Archbishop: Bill Richardson was 'a real humanitarian'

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Sep. 6—Archbishop John C. Wester, who will celebrate former Gov. Bill Richardson's Mass of Christian Burial next week at the Cathedral Basilica of St. Francis of Assisi in downtown Santa Fe, said Wednesday the "larger than life" figure will be remembered as a humanitarian who cared about people.

"Even his politics were people politics," Wester said in a telephone interview about Richardson, who died Friday in Massachusetts.

Wester said Richardson and his wife, Barbara, are registered parishioners at the Roman Catholic cathedral and would worship there when they were in Santa Fe. He said it was not only a "natural thing" for Richardson's funeral Mass to be held at the cathedral, but it's not uncommon for service for a civic figure like Richardson to be held in the mother church of the Archdiocese of Santa Fe.

From a practical level, the cathedral is also big enough to hold hundreds of people, he said.

Details on the Mass have been scarce, but Richardson Center officials announced the former New Mexico governor's body will lie in state in the Capitol Rotunda Sept. 13 from 11 a.m-4 p.m. The mass will be held Sept. 14 from 11 a.m-12:30 p.m., and a reception will follow in the Rotunda at 1 p.m.

"There's going to be a lot of people coming in, I understand, from all different countries," he said.

Wester noted Richardson's role as a negotiator trotting around the globe to try to secure the release of Americans imprisoned in what President Joe Biden called "some of the most dangerous places on Earth."

"He was quite good at it because he was so good with people; he could talk to people, so I think, to me, he was a real humanitarian," Wester said.

Although he didn't know him personally, Wester said his predecessor, Archbishop Emeritus Michael J. Sheehan, who died in June, was "very fond" of Richardson and "vice versa."

After Richardson signed a bill ending the death penalty in New Mexico in 2009, the pair traveled to Rome on a "pilgrimage of faith," he said.

"They had a private audience with the pope, and they lit up the Colosseum in honor of passing the bill as a tribute to Gov. Richardson and what he had done," Wester said. "It was quite a moment of recognition for his brave and courageous stand, and he did a good thing in that, so I think Archbishop Sheehan was very proud of the governor and very pleased with what he had done."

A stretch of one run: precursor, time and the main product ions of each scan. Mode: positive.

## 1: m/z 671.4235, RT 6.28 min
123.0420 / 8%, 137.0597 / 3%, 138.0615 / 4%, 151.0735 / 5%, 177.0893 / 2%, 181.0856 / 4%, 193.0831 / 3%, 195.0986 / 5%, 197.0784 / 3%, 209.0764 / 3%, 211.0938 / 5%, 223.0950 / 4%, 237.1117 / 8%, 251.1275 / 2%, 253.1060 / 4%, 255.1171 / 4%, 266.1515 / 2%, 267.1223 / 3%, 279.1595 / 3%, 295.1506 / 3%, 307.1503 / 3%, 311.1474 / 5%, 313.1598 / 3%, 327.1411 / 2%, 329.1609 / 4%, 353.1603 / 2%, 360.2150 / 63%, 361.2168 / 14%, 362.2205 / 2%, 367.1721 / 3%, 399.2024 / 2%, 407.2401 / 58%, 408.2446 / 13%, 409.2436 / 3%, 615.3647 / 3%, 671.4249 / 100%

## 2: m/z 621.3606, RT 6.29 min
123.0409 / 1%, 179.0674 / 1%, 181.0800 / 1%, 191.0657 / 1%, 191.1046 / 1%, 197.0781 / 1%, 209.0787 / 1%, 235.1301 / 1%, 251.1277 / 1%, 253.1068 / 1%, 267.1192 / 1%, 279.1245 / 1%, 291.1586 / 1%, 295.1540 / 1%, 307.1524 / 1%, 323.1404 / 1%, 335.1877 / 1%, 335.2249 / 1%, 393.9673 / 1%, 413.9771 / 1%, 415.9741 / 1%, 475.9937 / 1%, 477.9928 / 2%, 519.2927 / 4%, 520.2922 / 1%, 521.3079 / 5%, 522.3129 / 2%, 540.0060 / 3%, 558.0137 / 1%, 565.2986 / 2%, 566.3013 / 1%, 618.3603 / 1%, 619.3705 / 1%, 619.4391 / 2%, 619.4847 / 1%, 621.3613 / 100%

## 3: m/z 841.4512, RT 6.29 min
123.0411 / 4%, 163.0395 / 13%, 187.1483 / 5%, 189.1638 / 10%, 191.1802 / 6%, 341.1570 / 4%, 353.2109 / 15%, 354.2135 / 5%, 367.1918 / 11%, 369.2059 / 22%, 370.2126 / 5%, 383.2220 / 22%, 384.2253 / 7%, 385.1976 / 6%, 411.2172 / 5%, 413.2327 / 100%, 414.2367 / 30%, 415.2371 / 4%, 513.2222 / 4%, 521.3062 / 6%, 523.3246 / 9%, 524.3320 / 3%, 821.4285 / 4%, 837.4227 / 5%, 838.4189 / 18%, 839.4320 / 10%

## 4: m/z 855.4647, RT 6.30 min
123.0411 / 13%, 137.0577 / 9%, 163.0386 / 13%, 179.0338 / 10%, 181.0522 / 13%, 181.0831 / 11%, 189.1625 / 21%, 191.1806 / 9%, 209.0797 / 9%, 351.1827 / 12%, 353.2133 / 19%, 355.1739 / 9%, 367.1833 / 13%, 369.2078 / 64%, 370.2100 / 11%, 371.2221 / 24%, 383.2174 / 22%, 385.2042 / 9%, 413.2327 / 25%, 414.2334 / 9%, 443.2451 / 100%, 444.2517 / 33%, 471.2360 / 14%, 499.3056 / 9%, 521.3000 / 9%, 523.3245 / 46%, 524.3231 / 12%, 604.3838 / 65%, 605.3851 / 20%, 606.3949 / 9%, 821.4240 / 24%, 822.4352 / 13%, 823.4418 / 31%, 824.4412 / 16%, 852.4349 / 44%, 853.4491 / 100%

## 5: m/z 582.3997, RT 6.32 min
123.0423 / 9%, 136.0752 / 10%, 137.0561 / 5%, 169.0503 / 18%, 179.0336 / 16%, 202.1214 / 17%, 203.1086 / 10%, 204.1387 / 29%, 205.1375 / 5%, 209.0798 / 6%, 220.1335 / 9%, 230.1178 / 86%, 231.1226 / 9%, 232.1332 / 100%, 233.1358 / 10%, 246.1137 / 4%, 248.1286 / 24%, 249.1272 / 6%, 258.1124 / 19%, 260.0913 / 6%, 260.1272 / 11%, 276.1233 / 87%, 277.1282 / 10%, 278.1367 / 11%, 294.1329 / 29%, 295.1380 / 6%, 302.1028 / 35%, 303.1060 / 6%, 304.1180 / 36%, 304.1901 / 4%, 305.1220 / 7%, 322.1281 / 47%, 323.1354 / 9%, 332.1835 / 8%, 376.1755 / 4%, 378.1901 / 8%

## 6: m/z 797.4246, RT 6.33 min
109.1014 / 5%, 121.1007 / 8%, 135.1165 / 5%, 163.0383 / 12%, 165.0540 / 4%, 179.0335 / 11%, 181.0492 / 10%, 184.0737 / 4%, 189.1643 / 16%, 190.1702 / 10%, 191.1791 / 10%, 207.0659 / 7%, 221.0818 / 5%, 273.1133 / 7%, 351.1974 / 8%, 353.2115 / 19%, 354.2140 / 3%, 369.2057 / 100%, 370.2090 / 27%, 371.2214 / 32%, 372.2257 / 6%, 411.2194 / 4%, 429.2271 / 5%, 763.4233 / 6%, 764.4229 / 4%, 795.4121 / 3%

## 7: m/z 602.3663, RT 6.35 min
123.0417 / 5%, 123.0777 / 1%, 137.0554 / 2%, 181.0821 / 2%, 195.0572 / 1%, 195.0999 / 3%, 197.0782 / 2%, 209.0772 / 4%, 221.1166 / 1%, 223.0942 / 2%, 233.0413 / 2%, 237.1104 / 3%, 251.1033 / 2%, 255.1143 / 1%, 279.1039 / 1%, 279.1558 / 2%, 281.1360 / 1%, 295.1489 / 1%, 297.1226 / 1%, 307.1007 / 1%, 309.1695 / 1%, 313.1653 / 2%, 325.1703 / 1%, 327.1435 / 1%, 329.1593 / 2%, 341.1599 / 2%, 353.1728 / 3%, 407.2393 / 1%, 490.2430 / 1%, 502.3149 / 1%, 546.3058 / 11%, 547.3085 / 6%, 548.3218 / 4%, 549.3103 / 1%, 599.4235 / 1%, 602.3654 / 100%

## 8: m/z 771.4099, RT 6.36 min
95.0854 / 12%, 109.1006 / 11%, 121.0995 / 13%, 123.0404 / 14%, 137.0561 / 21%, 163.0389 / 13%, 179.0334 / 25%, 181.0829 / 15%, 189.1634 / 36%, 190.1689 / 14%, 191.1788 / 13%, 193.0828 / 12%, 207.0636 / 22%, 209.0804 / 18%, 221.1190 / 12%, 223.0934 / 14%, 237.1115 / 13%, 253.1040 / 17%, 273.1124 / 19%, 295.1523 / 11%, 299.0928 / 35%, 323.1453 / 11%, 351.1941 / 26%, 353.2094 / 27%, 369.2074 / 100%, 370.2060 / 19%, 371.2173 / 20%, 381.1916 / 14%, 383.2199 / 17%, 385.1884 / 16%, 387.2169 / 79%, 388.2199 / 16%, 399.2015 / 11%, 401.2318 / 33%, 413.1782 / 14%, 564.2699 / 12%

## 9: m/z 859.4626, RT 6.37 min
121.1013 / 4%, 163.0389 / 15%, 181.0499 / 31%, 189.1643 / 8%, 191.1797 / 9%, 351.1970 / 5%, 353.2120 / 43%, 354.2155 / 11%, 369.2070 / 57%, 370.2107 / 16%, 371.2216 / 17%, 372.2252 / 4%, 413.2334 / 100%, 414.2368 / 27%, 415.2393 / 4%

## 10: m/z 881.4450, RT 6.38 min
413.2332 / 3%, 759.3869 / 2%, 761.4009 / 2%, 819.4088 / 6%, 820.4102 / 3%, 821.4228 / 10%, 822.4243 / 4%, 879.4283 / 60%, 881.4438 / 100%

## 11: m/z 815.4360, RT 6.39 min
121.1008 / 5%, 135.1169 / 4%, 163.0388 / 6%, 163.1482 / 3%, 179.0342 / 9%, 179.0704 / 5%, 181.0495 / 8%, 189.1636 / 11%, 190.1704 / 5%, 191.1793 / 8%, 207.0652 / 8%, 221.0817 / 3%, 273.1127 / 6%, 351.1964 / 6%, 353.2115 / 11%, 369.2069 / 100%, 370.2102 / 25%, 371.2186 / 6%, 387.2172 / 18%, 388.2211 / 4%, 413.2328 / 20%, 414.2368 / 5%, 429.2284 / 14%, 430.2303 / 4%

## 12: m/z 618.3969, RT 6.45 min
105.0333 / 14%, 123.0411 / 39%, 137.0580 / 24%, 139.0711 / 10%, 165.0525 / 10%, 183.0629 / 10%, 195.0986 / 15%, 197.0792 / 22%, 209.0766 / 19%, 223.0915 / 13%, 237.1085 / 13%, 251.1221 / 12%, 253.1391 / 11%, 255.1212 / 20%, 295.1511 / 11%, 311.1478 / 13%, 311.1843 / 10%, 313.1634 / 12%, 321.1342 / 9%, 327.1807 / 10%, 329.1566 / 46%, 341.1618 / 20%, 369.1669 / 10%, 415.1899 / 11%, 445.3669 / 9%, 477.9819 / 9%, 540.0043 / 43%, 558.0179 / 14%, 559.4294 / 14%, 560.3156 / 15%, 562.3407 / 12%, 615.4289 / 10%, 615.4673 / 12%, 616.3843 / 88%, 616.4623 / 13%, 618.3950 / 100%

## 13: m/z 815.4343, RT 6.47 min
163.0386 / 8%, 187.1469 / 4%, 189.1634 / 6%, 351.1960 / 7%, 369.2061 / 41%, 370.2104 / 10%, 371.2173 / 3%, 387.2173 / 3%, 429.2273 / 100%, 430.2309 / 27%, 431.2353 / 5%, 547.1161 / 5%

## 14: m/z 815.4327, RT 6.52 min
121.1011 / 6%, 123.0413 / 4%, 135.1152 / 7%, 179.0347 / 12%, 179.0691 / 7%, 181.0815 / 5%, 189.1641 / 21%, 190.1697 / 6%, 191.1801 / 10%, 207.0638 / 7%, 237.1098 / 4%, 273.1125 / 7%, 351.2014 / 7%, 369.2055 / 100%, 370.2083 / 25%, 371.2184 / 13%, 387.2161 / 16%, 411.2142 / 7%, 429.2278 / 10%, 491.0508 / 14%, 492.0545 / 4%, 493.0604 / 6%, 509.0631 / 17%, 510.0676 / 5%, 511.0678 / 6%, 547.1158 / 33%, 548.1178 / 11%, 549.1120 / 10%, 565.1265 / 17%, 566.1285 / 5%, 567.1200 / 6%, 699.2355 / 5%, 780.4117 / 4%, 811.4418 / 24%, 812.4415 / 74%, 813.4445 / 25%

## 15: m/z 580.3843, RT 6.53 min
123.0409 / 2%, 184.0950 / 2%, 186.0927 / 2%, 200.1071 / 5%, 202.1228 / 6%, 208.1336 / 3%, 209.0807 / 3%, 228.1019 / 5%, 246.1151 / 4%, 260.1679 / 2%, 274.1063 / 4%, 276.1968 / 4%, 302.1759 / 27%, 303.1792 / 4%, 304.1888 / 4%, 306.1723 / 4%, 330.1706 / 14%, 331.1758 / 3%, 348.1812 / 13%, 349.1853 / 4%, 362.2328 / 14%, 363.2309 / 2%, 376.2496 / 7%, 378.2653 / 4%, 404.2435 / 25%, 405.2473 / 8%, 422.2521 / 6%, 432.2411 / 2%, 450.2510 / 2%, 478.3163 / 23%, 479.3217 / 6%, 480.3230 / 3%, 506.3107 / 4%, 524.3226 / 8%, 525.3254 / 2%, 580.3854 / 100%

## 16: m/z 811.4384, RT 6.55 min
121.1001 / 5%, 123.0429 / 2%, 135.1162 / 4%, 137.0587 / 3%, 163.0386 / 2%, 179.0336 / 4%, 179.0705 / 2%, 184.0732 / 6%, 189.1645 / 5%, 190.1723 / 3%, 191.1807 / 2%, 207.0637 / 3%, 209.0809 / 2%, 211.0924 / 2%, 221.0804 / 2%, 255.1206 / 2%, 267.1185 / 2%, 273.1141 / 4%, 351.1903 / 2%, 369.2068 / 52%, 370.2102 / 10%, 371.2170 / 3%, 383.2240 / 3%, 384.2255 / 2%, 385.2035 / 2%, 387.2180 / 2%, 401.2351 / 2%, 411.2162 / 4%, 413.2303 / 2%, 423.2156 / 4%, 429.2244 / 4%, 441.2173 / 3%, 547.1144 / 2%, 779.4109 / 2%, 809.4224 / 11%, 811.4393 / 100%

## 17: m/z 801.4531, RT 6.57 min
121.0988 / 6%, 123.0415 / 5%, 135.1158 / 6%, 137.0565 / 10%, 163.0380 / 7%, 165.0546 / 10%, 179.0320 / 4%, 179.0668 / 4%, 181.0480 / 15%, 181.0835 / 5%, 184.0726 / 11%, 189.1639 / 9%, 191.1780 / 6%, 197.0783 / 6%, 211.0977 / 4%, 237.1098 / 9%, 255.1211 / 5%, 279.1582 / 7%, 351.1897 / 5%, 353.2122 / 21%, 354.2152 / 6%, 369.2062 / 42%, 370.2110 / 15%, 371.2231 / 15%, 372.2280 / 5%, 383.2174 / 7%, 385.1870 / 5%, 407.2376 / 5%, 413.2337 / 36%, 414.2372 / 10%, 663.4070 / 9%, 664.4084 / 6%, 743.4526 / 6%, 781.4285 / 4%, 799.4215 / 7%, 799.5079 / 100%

Ending the death penalty sent a powerful message because Richardson was well respected, he said.

"I admire him because that was a risk he took," he said, adding the action could have ended terribly politically for Richardson.

"People who are on death row have done some very horrendous, heinous things, so that was risky," he said. "I admire him for that. He was a man of his convictions."

An executive order issued Wednesday by Gov. Michelle Lujan Grisham states Richardson "lived his entire life in the service of others." It orders all flags in the state be flown at half-staff from Thursday to Sept. 14, the same day as Richardson's funeral Mass.

"This action will serve to commemorate Governor Richardson's distinguished life and to mourn his loss," the executive order states.

Richardson was a Roman Catholic who credited "his grandmother with making sure he went to a Catholic church every Sunday, attended catechism school and took Communion," according to the Pew Research Center, which cited Richardson's book, Between Worlds: The Making of an American Life.

"While Richardson's stance on abortion rights has clashed with that of the Roman Catholic Church, he describes the conflict in his book as 'not acrimonious' and 'what you would expect with any Catholic politician who is pro-choice,' " the Pew Research Center reported.

Asked whether a politician can be Catholic and pro-abortion rights, Wester called it a complicated moral question.

"What the governor's personal views were and what his public view was, those are all personal questions that any given legislator, civic person, elected official has to answer for himself or herself," he said.

From his experience, Wester said Catholic politicians struggle with that question.

"The problem is sometimes people try to be judgmental and say, 'Well, you're a sinner if do this or that,' " he said. "That's something between between God and the person and the person's spiritual director."

Wester said Richardson was "larger than life" in many ways.

"He did a lot," he said. "Think of his career. Congressman. Governor. Secretary of Energy and then in later years, kind of being a peacemaker, helping to free people, so he did quite a bit, really. He had a full life. There's no doubt about it."

Follow Daniel J. Chacón on Twitter @danieljchacon.